Again, recall our analogy of multiple examination papers with the same wrong errors and the same mistakes in the wrong answers, down to the same spelling errors. No one would seriously advance multiple independent errors as a valid explanation. Rather, they'd conclude that copying had occurred. The same applies here. When we have identical errors in the CYP21 pseudogene of chimpanzees and humans, it stretches credibility to assume that:
  • Purely by chance, chimpanzees and humans both have a CYP21 pseudogene which arose via a duplication event
  • Purely by chance, they both acquired the same eight base pair deletion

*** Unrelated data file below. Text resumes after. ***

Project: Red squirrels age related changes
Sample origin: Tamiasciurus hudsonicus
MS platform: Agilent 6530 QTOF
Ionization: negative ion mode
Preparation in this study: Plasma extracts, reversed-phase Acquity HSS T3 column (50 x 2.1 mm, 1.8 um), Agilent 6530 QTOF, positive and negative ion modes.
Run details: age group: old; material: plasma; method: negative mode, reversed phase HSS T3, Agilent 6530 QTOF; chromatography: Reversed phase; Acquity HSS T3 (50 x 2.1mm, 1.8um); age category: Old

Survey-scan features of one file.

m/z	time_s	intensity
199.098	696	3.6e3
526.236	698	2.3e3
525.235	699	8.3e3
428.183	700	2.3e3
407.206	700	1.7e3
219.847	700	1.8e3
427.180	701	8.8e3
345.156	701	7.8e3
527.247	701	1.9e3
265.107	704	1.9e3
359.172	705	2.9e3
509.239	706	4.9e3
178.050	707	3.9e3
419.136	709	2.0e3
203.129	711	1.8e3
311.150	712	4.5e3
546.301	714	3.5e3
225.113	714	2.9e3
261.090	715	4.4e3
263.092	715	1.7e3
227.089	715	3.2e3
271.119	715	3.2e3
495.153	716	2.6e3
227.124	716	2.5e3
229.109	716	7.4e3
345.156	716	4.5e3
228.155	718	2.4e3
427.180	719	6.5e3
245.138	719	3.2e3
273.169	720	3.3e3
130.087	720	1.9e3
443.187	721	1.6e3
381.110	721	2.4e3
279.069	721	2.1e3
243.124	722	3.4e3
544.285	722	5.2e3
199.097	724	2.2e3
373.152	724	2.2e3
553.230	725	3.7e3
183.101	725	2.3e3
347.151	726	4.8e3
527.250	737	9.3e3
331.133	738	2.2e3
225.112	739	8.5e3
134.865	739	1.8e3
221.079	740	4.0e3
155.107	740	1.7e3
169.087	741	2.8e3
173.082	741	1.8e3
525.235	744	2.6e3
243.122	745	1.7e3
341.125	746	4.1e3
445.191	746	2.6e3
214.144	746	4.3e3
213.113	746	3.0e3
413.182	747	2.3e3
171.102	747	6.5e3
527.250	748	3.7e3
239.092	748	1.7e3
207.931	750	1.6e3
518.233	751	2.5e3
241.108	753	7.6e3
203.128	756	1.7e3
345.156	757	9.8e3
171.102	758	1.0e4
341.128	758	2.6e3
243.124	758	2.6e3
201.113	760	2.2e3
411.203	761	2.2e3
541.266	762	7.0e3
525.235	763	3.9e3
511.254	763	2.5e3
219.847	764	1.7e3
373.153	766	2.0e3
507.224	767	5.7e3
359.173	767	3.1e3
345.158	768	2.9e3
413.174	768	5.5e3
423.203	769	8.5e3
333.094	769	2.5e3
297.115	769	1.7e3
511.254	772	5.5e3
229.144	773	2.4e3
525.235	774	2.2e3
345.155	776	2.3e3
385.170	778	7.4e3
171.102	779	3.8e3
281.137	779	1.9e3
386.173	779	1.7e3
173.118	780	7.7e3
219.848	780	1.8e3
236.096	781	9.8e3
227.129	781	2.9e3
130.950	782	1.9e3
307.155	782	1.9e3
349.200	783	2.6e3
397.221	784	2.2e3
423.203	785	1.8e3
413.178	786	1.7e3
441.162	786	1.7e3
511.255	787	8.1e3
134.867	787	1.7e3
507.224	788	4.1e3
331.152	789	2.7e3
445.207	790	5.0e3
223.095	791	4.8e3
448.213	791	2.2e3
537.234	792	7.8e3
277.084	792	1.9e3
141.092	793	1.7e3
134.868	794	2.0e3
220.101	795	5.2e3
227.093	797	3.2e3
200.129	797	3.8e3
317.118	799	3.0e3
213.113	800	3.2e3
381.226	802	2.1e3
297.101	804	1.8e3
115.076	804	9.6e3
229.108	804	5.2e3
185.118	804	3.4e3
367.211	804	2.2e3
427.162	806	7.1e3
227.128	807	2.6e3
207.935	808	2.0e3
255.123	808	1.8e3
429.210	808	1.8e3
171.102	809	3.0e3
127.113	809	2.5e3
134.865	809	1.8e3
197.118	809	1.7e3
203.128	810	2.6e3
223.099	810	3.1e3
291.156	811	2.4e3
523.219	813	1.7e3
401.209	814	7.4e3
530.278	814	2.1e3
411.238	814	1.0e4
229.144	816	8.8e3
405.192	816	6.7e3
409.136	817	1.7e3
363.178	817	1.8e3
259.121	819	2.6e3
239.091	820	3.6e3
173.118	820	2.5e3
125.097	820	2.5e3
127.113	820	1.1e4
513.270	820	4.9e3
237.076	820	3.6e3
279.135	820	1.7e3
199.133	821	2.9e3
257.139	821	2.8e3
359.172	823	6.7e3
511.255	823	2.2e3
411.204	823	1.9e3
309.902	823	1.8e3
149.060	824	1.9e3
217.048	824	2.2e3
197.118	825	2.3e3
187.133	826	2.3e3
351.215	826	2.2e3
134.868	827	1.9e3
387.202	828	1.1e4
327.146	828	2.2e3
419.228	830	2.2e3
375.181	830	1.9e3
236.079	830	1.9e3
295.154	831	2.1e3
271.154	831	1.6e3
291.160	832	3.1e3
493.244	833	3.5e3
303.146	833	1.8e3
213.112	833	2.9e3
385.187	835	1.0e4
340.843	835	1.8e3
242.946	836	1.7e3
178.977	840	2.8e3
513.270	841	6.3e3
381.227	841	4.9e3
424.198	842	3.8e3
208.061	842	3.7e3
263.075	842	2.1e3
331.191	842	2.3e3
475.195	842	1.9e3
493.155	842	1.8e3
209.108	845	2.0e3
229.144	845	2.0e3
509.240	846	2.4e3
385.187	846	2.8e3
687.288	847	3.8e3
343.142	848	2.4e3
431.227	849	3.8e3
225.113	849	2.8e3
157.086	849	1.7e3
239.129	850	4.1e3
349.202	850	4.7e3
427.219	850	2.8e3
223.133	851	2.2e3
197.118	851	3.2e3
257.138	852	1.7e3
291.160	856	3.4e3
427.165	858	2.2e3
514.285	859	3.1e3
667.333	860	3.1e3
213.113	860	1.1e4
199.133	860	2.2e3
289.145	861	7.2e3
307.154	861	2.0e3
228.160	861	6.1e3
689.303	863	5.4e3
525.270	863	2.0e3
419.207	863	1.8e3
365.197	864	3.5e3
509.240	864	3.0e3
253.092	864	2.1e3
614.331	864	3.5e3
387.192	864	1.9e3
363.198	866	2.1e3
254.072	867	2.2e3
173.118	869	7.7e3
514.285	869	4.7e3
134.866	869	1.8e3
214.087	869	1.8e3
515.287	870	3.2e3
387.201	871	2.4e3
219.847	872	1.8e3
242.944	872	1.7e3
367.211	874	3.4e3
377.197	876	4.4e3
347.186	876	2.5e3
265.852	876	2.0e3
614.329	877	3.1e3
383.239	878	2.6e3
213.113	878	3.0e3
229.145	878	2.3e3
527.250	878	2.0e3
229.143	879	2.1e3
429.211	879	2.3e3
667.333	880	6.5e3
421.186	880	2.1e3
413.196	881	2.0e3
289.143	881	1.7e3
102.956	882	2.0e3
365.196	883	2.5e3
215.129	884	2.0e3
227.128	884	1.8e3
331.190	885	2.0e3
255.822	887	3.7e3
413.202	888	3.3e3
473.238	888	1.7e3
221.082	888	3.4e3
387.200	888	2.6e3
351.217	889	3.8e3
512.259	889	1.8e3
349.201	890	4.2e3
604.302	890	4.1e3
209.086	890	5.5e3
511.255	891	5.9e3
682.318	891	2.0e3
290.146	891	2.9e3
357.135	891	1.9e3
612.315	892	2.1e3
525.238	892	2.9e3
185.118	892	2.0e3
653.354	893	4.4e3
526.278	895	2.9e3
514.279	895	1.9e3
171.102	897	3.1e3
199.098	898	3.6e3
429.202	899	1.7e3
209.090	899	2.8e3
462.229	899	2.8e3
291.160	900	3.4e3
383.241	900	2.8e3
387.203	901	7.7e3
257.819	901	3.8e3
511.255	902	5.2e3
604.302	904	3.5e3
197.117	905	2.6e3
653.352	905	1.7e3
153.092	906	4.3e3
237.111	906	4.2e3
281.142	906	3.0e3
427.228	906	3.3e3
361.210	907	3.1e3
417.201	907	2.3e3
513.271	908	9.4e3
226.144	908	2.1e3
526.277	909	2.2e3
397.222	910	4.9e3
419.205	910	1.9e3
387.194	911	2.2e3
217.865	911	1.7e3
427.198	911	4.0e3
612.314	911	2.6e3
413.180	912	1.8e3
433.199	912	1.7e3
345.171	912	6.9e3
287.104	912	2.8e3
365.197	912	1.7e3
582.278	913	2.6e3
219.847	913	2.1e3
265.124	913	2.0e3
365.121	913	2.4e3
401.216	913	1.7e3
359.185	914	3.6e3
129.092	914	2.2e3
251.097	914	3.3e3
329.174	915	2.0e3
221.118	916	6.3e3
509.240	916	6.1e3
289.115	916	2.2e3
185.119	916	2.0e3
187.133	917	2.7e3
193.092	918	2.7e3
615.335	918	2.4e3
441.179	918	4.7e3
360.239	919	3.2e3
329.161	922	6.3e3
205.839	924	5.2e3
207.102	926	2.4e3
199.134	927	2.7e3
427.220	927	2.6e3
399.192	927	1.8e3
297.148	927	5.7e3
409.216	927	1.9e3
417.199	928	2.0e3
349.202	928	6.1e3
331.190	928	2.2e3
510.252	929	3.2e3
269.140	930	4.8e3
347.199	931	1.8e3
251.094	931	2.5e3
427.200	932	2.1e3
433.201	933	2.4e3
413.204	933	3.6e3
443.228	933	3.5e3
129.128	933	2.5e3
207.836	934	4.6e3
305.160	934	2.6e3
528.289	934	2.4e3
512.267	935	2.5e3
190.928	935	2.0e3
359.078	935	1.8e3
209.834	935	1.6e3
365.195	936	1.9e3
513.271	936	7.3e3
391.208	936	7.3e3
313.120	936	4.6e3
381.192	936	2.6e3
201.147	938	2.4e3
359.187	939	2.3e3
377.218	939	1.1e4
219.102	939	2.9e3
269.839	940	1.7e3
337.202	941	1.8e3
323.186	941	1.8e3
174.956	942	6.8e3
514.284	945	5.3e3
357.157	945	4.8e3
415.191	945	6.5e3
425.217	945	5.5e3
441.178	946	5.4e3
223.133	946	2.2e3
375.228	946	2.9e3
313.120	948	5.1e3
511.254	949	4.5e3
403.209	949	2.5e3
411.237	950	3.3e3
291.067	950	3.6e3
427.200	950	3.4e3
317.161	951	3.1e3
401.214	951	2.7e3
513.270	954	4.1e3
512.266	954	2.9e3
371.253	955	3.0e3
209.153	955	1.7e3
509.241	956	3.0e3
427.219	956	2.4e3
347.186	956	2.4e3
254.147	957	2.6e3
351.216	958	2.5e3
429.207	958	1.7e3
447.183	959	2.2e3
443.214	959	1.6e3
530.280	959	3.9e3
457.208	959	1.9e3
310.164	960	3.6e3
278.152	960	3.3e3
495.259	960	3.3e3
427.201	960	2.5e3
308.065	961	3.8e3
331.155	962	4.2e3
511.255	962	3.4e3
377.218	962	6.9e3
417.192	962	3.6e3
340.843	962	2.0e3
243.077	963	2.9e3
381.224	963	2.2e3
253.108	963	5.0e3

• Common descent, with the duplication event occurring in a species ancestral to human and chimpanzee which was then passed down to chimpanzee and human lineages is the only credible explanation. 
Other examples of shared pseudogenes include:

1. The GBA gene, which codes for the enzyme glucocerebrosidase has a pseudogene present not only in humans, but in chimpanzees and gorillas. Human, chimpanzees and gorillas share the same 55 base pair deletion. [6]

2. The RT6 gene normally codes for a protein which is found on the surface membrane of T lymphocytes (a class of white blood cell). In both humans and chimpanzees it is a pseudogene, which means this protein is not expressed. Haag et al have examined the human and chimpanzee RT6 pseudogene: